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Andy Leonard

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Andrew Jackson Leonard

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"Andrew Leonard at left field ten years ago was a daisy, and no mistake. His fly catches with his back turned to the audience on a dead run down the field, often having to jump in the air, were pictures, and then the way he would turn and duck his head, sending the ball to the home plate on a shooting bound not over ten feet from the ground, at any distance, will not soon be forgotten . . . Andy was a first-class base-runner and A 1 batsman. . ." - Tim Murnane, from Sporting Life of March 24, 1886

Andy Leonard, a member of the legendary 1869 Cincinnati Red Stockings, became an above-average player in the National Association and later played four seasons in the nascent National League as one of its older players.

Leonard was born in 1846 in Ireland and given the name Andrew Jackson Leonard (President Andrew Jackson had served from 1829-37). It is said that he is the first Irish-born player in the major leagues, but there were actually several players in the National Association, and he had his debut just a few days before the rest of them. There were also a number of Irish-born players who appeared in 1876, the first year of the National League.

He joined the Red Stockings in 1869 when he was 23 and already older than most of the players. He continued to play for them in 1870, as they ran their undefeated record to 81 straight games before finally losing in extra innings before 10,000 spectators in New York.

At the time, his regular occupation was listed as "hatter".

He was part of the 1871 Washington Olympics, in the first year of the National Association. He was 25, and the team age was 24 1/2. The team finished 15-15 and Andy, playing 2nd base, hit .291 which was a bit over the team batting average of .277. Playing next to him was shortstop Davy Force, who was four years younger and hit .278.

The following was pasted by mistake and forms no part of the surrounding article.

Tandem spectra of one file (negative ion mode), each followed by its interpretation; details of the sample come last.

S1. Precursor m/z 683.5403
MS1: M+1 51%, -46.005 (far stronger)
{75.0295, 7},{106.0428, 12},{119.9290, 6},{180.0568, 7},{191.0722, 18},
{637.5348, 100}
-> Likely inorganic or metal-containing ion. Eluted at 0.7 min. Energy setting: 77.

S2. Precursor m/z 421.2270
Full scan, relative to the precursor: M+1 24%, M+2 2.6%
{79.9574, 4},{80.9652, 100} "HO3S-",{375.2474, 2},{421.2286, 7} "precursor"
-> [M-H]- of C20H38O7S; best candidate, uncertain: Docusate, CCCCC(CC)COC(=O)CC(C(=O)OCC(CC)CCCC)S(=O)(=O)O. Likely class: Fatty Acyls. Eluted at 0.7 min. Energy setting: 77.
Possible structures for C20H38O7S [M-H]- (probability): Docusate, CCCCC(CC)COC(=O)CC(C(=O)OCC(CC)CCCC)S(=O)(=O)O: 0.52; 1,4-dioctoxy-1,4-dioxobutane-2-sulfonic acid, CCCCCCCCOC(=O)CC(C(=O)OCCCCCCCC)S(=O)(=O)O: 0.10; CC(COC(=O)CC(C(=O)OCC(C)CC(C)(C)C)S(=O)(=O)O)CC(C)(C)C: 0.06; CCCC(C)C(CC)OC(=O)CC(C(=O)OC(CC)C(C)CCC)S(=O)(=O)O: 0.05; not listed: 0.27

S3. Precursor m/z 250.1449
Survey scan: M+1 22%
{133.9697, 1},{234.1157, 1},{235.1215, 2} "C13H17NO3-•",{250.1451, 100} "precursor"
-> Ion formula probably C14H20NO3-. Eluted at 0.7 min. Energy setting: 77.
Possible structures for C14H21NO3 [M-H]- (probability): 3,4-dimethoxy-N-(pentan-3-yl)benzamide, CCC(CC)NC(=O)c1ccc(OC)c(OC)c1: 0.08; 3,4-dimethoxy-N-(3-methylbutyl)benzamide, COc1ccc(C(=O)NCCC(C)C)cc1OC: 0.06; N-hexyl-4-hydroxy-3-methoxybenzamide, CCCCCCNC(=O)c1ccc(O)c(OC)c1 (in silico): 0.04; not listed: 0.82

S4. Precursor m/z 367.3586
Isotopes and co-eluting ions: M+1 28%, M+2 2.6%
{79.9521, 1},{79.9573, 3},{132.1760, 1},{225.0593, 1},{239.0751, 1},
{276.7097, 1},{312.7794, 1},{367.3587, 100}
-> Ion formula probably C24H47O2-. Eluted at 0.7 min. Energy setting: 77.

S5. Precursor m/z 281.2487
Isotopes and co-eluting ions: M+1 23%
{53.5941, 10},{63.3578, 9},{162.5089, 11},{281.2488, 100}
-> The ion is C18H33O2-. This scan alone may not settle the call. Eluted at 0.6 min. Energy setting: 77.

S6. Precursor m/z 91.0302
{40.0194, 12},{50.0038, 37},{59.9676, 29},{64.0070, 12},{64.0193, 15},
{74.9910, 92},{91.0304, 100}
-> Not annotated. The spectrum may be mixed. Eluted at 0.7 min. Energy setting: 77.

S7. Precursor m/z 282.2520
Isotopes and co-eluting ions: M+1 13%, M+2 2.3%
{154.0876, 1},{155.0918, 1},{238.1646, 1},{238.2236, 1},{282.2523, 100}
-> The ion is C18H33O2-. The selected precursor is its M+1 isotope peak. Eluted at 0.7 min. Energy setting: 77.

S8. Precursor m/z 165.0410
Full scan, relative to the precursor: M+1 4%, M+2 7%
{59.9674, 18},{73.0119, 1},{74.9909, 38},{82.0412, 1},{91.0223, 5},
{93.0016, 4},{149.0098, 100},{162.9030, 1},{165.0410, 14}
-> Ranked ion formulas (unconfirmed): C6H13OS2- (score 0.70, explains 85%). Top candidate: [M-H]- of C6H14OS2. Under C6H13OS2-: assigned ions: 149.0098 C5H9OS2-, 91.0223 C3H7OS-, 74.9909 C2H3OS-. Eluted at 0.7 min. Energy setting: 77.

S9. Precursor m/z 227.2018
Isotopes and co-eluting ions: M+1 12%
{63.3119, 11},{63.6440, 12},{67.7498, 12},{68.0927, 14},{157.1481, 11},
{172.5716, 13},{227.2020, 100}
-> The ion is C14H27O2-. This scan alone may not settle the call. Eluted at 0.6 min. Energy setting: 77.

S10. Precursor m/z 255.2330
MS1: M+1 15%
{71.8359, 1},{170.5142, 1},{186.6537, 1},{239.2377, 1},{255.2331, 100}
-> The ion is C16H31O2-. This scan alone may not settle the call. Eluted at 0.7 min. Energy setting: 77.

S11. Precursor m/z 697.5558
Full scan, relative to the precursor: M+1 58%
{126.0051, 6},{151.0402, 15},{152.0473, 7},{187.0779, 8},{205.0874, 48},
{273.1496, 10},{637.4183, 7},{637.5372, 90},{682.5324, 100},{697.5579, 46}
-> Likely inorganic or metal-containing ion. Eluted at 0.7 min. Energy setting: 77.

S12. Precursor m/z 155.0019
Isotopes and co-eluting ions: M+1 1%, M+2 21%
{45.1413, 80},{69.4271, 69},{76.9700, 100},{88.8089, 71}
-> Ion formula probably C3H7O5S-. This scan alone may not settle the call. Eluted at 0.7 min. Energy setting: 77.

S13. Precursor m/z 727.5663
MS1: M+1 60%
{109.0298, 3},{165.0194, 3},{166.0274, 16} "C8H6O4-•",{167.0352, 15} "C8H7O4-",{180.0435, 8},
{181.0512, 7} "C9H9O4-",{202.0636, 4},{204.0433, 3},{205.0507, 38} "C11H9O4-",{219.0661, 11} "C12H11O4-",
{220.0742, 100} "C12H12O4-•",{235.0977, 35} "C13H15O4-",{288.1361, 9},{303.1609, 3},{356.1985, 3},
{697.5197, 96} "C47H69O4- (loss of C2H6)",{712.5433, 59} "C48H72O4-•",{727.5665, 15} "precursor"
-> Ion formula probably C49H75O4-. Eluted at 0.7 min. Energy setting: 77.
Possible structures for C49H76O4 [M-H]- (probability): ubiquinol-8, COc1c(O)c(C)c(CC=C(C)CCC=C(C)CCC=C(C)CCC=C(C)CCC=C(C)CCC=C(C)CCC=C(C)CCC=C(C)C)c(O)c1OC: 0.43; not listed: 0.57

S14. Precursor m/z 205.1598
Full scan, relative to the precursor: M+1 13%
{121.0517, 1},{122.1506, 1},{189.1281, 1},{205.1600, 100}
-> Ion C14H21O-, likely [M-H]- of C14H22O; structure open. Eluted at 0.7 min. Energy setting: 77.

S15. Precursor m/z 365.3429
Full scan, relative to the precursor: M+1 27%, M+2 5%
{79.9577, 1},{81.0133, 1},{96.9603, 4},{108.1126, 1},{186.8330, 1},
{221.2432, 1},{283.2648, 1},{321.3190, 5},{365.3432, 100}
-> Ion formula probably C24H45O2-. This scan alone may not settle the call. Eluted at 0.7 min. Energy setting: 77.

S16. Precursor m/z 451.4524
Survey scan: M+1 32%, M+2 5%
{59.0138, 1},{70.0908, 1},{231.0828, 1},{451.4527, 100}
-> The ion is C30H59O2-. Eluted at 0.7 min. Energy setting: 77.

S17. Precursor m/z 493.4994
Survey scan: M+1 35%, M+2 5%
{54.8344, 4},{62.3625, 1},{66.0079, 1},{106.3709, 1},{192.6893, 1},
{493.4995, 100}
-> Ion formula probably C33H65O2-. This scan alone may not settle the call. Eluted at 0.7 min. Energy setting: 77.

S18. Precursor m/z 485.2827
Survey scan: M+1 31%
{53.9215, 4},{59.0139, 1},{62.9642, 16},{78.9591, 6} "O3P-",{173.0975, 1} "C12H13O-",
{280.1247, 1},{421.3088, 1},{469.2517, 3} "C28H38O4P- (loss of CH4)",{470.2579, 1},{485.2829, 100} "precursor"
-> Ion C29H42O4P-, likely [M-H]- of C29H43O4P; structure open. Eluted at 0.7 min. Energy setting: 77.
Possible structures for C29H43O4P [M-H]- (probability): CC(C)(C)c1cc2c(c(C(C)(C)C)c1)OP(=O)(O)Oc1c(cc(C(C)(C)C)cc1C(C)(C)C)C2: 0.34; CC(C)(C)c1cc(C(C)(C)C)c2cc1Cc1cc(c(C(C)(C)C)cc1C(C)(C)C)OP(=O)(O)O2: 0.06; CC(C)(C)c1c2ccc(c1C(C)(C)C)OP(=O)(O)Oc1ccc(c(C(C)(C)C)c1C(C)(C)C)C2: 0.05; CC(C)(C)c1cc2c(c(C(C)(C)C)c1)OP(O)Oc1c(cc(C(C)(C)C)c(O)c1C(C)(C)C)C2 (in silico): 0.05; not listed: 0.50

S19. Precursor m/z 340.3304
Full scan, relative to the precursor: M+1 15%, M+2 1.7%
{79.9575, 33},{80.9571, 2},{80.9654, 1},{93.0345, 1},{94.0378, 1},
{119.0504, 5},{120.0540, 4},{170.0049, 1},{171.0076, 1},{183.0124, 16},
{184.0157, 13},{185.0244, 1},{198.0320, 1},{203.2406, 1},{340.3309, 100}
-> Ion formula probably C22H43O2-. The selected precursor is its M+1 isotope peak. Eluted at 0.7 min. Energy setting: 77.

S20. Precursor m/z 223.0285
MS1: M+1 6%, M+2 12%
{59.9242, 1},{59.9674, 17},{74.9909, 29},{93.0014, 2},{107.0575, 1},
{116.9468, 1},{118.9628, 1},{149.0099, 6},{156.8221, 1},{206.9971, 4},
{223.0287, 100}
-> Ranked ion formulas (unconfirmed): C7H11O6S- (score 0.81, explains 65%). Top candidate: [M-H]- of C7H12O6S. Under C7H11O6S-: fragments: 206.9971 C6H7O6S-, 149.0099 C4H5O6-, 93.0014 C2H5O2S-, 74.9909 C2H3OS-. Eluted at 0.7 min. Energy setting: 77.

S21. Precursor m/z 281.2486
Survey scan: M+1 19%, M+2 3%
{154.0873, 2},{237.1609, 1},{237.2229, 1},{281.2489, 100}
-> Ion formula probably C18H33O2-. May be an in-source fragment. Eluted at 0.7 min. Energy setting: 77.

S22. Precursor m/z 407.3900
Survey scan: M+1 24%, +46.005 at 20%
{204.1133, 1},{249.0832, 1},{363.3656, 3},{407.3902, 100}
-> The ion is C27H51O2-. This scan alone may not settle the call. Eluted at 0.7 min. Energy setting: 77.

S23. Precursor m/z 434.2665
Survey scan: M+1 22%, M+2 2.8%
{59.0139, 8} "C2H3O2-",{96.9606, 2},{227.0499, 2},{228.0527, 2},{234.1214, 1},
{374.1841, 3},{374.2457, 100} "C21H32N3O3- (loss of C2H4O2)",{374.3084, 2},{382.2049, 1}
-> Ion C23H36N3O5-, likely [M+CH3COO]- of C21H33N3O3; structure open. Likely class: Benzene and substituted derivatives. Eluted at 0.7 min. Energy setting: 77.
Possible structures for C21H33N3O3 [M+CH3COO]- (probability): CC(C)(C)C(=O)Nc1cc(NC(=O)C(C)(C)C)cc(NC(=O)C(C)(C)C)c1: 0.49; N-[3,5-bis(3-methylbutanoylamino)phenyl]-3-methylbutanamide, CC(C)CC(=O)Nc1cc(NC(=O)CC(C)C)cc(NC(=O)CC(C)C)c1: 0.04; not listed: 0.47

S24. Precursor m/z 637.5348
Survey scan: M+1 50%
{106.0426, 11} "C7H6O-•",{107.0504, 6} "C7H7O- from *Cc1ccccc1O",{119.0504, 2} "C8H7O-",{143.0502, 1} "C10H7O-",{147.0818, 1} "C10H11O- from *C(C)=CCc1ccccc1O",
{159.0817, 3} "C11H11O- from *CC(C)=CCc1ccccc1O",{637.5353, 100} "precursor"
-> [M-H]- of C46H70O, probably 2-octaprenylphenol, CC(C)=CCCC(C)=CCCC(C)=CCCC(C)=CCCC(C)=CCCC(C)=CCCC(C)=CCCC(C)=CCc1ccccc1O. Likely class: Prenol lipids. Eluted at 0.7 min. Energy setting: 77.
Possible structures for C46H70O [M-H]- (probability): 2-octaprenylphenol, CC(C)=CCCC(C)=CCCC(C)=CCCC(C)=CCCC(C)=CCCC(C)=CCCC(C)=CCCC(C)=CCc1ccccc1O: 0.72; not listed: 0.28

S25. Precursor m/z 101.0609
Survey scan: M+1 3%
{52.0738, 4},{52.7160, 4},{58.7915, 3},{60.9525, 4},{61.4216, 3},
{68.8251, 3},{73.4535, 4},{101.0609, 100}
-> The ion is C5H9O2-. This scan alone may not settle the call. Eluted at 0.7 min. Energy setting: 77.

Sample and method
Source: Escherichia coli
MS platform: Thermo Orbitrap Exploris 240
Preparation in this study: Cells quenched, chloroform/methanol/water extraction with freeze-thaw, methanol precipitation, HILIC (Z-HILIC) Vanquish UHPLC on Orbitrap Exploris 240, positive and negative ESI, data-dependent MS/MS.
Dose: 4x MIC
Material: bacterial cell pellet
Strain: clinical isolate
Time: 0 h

Andy then spent the next 7 years in Boston, first with the National Association team and then with the National League team in that city. He moved to the outfield primarily, although he continued to fill in at second or short sometimes.

The Boston Red Stockings of the National Association won all four seasons, from 1872-1875. Andy hit at least .315 each year, in a league where the overall batting average was at first over .290 but then dropped as low as .254 in 1875. On the other hand, the Red Stockings always hit well over .300 as a team, so Andy was never the top hitter - it was Ross Barnes or Cal McVey each year.

He led the league with 11 stolen bases in 1874.

Pictures of Leonard from the time show a good-looking fellow with a moustache who is shorter than many of the other players. He is listed at 5 ' 7 ".

He was 30 when the National League started. His average never reached .290 in the National League, although in 1876 and 1878 he hit higher than the team batting average.

After not playing in the majors in 1879, he came back for one last season in 1880 with the 1880 Cincinnati Reds, playing third base and shortstop. His .211 average looks singularly unimpressive until one realizes that the team as a whole hit only .224. Only five of the team's 17 players hit higher than Andy. At age 34, he was the oldest player on the team, two years older than teammate Deacon White, and the third oldest in the league (the oldest was Old Joe Start at age 37).

In 1897 he was part of an old-timers team that took on an Australian team.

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